King Harvest (Has Surely Come)

While I’m finishing up my work-for-hire project (hooray!!!), Zippy is out on the patio harvesting our worm compost.  Each time I fed them over the past couple months I’d remark “I need to harvest this stuff. The bin’s getting full.” Well, I never got around to that harvest.

Today’s the day! Zippy wants/needs compost for the seeds he’s about to plant in his vegetable garden so he’s out there utilizing the pile method. Worms are light-sensitive so migrate down in the piles which makes it easier to separate them from the compost.

But it’s still a labor-intensive process and I’m grateful Zippy has tackled the project. However, I’m feeling a bit left out. Solution? As I work on my manuscript I take breaks to go down and say hello to my worm friends. Here’s a mess o’ worms that were hanging out inside an avocado peel:

And here’s an adult and a younger worm that patiently allowed me to hold them for a moment before I headed back to my writing project:

 

 

All hail King Harvest!

 

 

When stuff works as intended

Soon after starting my vermicomposting bins, I also began using fly catchers. Bell jars with a couple inches of red wine and a funnel duct-taped in the opening. One downstairs next to the worms and one upstairs on the kitchen counter. Fly activity has been low and the wine developed a layer of mold that I thought would make for a trippy photo. I took it outside to photograph it and as I aimed the camera at the jar, sudden movement caught my eye.

A fly was running across the mold. It got up next to the glass and pawed at it as if trying to find a way out. I felt really, really bad. As soon as I’d finished taking the pictures, I released the fly from the trap.

Outside, of course.

The worms and I

You know what’s better than two pairs of Danskos? Two boxes of vermicompost!

I just finished harvesting the worm castings from my two worm bins. It’s the first time I’ve had to do that since starting the bins in mid-February. It took me a loooong time because of that whole learning curve thing. Fortunately, the second bin went more quickly. Still, I made a very big mess.

But now I have a whole bunch of this potent stuff:

Those two roundish objects in the center of the photo above are cocoons that I missed. Cocoons are future worms, and I’ll get those out and put them in the worm bins before putting the vermicompost in my houseplants.

My whole afternoon was devoted to this process, but I’m feeling prettty damned good about what the worms and I accomplished.

Vermiculture or: How I Learned to Stop Worrying and Love the Worms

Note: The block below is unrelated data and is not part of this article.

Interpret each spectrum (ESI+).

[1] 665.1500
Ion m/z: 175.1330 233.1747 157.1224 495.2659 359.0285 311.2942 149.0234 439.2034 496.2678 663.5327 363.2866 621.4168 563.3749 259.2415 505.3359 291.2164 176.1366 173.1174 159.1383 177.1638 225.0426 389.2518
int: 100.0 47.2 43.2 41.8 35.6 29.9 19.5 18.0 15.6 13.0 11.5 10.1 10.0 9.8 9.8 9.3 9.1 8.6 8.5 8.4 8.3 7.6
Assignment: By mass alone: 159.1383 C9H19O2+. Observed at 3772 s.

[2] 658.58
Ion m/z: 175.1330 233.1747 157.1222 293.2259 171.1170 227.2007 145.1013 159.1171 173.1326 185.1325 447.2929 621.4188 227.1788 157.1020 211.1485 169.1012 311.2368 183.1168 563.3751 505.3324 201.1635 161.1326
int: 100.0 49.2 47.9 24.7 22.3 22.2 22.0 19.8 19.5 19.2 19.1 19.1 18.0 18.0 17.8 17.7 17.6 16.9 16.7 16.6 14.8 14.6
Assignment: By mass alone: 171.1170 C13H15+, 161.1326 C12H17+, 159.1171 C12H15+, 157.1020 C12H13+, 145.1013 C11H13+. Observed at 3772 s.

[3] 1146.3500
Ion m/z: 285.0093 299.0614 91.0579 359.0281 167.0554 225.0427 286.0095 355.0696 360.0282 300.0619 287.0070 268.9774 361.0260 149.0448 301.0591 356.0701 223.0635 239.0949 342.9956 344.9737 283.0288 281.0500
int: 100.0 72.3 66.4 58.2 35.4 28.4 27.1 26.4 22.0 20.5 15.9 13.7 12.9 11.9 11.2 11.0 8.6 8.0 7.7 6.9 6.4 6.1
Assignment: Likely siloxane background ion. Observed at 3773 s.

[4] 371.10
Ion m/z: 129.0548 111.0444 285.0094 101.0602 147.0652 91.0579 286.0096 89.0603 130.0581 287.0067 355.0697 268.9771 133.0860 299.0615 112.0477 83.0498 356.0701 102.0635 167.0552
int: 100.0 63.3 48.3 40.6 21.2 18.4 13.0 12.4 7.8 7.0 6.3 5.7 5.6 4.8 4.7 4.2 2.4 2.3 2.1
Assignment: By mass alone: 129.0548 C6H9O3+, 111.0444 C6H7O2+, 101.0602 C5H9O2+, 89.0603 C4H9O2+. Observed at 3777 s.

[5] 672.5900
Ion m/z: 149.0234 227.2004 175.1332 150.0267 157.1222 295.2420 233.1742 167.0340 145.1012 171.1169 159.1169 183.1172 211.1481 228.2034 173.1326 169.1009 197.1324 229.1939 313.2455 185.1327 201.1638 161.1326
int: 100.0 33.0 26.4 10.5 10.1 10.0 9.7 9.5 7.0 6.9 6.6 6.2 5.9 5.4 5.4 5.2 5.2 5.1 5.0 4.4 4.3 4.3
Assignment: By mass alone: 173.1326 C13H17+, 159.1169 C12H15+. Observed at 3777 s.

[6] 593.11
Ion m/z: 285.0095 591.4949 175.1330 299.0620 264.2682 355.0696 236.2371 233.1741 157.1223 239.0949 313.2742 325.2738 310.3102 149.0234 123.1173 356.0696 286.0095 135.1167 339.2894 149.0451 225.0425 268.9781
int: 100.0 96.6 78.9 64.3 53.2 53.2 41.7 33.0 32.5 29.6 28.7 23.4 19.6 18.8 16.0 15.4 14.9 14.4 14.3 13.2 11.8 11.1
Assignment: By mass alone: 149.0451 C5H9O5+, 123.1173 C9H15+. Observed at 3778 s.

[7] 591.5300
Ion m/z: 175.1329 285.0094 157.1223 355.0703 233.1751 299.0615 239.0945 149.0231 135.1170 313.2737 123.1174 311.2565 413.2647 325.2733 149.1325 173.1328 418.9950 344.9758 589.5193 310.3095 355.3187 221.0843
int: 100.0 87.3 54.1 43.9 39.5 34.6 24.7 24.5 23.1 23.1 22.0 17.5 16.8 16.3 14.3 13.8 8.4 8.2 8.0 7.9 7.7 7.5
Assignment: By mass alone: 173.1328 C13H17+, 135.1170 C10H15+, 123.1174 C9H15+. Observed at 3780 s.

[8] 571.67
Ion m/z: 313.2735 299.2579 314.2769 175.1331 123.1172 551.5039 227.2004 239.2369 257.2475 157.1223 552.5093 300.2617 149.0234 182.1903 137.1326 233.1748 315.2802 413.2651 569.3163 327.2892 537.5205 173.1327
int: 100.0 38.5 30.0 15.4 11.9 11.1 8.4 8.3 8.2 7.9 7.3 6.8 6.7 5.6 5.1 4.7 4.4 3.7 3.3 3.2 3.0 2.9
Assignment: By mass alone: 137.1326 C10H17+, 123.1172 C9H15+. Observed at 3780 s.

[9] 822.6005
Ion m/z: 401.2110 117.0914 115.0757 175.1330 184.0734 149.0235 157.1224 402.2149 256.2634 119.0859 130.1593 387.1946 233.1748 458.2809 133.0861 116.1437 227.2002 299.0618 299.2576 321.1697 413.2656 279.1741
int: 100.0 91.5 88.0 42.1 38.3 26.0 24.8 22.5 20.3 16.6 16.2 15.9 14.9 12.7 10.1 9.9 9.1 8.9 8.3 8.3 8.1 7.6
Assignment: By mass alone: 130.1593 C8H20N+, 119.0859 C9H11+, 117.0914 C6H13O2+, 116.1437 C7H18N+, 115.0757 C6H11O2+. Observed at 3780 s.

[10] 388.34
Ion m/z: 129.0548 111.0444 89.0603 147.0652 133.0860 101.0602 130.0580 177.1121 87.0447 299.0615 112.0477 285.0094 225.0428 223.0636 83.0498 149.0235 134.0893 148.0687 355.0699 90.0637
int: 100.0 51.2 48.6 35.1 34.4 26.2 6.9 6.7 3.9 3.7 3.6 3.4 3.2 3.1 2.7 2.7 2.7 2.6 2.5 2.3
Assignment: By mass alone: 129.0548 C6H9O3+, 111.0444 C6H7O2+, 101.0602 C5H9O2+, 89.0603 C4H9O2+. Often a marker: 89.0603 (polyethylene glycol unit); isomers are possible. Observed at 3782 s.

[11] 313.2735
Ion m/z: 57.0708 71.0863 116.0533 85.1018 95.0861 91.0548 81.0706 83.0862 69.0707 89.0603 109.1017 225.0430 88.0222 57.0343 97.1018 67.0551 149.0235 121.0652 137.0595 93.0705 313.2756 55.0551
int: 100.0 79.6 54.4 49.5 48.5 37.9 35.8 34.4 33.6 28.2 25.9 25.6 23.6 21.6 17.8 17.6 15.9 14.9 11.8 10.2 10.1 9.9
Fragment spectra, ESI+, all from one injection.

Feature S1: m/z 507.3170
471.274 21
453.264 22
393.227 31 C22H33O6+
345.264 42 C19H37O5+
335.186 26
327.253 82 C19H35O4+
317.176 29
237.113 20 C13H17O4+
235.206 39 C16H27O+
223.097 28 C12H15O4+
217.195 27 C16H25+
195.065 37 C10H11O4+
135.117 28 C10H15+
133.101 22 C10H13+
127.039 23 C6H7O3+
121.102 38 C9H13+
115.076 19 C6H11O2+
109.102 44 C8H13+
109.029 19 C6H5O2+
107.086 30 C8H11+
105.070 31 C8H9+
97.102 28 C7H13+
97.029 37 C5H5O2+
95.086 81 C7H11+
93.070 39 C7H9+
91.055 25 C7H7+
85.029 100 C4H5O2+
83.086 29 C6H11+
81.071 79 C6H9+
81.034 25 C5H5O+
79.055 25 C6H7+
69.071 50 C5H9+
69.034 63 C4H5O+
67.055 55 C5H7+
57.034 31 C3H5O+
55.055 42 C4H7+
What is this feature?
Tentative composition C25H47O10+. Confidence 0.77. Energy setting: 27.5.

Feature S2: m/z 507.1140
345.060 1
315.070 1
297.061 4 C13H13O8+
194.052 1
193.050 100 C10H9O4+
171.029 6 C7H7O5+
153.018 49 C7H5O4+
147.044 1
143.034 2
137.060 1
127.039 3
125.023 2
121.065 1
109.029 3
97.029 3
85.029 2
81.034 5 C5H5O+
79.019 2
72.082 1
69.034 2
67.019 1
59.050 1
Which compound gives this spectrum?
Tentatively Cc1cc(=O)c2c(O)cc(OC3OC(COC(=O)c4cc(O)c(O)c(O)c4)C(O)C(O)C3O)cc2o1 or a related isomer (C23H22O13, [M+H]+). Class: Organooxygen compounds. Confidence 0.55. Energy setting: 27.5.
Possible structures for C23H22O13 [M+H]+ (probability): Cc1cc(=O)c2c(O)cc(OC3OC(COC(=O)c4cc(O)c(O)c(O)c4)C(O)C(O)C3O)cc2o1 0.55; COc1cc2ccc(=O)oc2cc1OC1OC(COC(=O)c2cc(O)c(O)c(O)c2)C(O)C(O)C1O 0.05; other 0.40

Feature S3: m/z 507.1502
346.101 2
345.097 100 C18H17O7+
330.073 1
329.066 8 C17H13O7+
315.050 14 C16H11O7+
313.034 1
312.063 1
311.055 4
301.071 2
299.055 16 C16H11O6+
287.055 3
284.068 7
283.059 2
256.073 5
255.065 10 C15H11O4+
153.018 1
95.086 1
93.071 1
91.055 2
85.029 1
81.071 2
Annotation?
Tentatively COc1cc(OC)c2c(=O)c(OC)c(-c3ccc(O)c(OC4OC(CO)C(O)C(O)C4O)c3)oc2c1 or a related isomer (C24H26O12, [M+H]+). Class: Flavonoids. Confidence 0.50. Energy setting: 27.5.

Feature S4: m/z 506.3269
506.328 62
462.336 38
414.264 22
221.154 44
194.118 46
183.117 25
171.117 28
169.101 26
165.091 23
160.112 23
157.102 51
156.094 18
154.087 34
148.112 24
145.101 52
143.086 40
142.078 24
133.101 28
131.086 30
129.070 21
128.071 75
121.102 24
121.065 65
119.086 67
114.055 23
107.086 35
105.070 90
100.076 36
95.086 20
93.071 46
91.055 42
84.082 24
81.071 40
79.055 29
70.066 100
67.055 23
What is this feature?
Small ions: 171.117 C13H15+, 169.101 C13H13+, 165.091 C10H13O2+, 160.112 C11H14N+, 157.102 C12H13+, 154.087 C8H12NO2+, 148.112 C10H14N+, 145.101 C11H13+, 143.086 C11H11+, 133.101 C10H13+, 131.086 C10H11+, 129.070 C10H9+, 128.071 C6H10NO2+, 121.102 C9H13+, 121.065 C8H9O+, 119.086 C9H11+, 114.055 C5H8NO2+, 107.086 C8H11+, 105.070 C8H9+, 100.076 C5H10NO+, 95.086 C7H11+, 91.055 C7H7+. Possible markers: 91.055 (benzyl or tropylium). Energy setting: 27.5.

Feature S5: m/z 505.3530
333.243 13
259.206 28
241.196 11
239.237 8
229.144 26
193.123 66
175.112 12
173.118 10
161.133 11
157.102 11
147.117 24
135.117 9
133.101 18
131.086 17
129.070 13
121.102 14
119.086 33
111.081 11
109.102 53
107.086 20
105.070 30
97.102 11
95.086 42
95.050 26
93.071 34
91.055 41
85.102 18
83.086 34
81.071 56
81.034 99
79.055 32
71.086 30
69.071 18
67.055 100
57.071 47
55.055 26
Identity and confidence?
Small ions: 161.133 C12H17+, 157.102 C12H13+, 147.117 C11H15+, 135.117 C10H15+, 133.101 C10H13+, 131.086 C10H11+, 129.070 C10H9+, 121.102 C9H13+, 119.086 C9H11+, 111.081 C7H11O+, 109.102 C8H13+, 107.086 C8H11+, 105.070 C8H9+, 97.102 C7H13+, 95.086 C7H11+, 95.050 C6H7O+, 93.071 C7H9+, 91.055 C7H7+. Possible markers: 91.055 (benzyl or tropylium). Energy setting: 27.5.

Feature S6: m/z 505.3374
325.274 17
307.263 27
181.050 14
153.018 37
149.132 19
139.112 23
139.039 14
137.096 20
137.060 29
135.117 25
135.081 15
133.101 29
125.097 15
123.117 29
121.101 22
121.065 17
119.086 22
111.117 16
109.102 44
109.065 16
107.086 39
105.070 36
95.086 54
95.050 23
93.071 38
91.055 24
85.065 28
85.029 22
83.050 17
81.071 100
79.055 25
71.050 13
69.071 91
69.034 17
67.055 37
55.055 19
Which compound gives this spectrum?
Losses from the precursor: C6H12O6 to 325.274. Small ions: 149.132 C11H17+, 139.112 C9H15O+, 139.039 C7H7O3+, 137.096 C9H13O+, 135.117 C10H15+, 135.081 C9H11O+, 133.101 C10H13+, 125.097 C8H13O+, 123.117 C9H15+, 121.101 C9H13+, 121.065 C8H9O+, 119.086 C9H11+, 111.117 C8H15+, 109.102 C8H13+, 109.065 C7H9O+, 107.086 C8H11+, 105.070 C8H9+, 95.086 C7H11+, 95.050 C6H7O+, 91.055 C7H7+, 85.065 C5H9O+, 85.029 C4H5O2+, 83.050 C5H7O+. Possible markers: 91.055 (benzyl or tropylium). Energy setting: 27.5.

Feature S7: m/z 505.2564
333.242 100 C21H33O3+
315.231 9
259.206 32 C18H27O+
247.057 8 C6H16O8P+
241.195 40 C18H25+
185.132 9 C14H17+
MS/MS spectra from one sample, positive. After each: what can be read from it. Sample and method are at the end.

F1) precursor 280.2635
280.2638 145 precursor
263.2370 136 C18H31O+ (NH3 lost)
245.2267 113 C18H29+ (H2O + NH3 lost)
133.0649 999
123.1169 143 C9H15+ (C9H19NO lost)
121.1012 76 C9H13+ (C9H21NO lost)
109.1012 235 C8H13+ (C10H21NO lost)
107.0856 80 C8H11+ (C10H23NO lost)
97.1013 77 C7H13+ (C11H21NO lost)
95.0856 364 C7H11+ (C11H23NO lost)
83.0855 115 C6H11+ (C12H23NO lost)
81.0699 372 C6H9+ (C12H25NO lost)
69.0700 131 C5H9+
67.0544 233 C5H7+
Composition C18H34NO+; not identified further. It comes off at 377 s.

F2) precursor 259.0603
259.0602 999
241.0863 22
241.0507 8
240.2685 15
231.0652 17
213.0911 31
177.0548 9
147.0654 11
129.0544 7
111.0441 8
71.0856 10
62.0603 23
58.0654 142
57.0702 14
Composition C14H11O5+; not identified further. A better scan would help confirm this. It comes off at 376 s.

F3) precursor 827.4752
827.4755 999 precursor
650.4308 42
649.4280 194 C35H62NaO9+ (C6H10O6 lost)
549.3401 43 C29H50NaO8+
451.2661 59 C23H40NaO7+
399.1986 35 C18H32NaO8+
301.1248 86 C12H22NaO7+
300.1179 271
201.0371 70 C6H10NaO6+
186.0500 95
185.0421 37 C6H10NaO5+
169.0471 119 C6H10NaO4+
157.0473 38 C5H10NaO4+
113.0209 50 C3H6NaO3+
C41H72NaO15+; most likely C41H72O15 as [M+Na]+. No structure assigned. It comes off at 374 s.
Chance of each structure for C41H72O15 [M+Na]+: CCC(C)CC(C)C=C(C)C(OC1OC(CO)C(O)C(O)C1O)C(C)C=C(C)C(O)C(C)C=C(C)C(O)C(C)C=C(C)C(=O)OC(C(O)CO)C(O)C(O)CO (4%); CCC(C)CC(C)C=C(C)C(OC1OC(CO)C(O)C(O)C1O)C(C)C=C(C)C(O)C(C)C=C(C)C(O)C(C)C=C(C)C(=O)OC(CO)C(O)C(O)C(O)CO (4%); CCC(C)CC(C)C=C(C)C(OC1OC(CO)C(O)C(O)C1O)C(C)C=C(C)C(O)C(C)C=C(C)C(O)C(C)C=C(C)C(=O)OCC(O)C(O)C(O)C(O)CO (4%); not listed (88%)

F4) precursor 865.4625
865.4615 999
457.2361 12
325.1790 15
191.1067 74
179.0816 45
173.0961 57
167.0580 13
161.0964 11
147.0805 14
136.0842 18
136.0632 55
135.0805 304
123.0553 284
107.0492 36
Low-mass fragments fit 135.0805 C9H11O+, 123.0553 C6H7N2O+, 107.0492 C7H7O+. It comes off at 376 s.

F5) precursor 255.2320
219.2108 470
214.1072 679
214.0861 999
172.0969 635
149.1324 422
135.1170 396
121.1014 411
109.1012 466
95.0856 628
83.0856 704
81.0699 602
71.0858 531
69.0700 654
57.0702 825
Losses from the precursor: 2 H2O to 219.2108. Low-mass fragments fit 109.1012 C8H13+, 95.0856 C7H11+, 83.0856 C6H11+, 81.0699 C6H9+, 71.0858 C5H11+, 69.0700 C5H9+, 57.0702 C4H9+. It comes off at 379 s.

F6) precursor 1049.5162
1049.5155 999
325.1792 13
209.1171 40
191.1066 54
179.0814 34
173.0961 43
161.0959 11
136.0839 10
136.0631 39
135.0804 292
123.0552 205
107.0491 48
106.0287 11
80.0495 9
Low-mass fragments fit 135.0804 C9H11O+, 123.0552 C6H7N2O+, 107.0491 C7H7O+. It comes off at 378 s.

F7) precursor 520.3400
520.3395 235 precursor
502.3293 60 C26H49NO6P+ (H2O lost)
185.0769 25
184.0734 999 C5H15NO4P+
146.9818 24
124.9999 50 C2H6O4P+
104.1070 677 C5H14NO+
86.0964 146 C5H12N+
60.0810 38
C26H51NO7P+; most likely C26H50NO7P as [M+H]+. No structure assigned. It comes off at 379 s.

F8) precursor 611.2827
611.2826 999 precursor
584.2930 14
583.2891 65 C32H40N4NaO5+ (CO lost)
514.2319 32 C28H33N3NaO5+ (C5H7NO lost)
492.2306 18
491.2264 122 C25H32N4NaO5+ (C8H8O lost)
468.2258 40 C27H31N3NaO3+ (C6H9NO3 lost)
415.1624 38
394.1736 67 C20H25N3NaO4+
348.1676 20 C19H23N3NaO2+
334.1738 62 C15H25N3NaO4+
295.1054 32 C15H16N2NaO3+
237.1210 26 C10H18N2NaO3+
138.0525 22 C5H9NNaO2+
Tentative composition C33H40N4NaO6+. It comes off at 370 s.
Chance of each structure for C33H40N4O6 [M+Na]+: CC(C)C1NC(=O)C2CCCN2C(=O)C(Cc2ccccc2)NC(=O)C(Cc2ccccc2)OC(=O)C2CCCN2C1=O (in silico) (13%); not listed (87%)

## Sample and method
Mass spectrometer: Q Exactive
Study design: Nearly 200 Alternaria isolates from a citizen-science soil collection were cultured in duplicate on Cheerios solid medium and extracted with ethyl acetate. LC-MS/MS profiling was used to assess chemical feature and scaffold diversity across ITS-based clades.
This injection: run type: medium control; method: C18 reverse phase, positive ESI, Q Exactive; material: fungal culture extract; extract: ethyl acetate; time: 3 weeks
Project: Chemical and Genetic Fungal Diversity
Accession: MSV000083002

These days there isn’t even the option of pretending not to see the bad things being done to the planet and its inhabitants. Agent Orange and the Billionaires’ Club are taking what was formerly done on the down-low, cranking it up a couple hundred notches, and shoving it in our faces. Anger, anxiety, and despair (just to mention a few) are running high. I’ve made tons of phone calls and sent emails, and while those are important tasks, I’m not feeling overly swell about my influence on Washington, D.C.

Enter the worms.

Back in mid-December, I blogged about nabbing some free wooden drawers off Craigslist. I wanted them for worm bins. And now, after lots of reading and research, I’m pleased to say Zippy and I have converted some of those drawers into worm bins.

bins-with-lids

Zippy did all the construction. He drilled holes in the bottoms of the bins and ventilation holes on both sides. Then he lined the bins with shade cloth.

ventilation-holes  bin-interior

I prepared the bedding using newspaper, phone book, egg cartons, toilet paper rolls, and an ancient newsprint drawing pad that I must’ve brought with me from North Hollywood (via Santa Rosa, Bakersfield, and Anchorage). Yes, I sometimes lean “hoarder.” But hey, isn’t it cool that the worms are benefitting from my issues?!

bedding-supplies

Bedding supplies

bedding-preparation

Shred, shred, shred some more!

On Saturday, we went to pick up our two pounds of worms from a worm farmer in the Denver area. Unfortunately, I don’t have photographic documentation of our worms’ homecoming because I was focused on getting them out of the cloth sack and into their prepared bins. But here’s a fair representation of what those worms looked like when I released them from the sack:

compostwoms

And here’s a quick and slightly blurry overview of the bin in use (didn’t want to dawdle since worms are light-sensitive):

bin-in-use

The worms are working away in the damp shredded paper, etc., beneath a damp “blanket” of newspaper. They’re eating our kitchen scraps and their bedding. They’re helping me feel less horrified about my footprint on this planet.

Today the Senate voted to confirm a wealthy, unqualified, anti-public school fundamentalist to head the Department of Education. I had no influence over that vote. I do, however, have control over my worms’ well-being and my household contribution to landfills.

 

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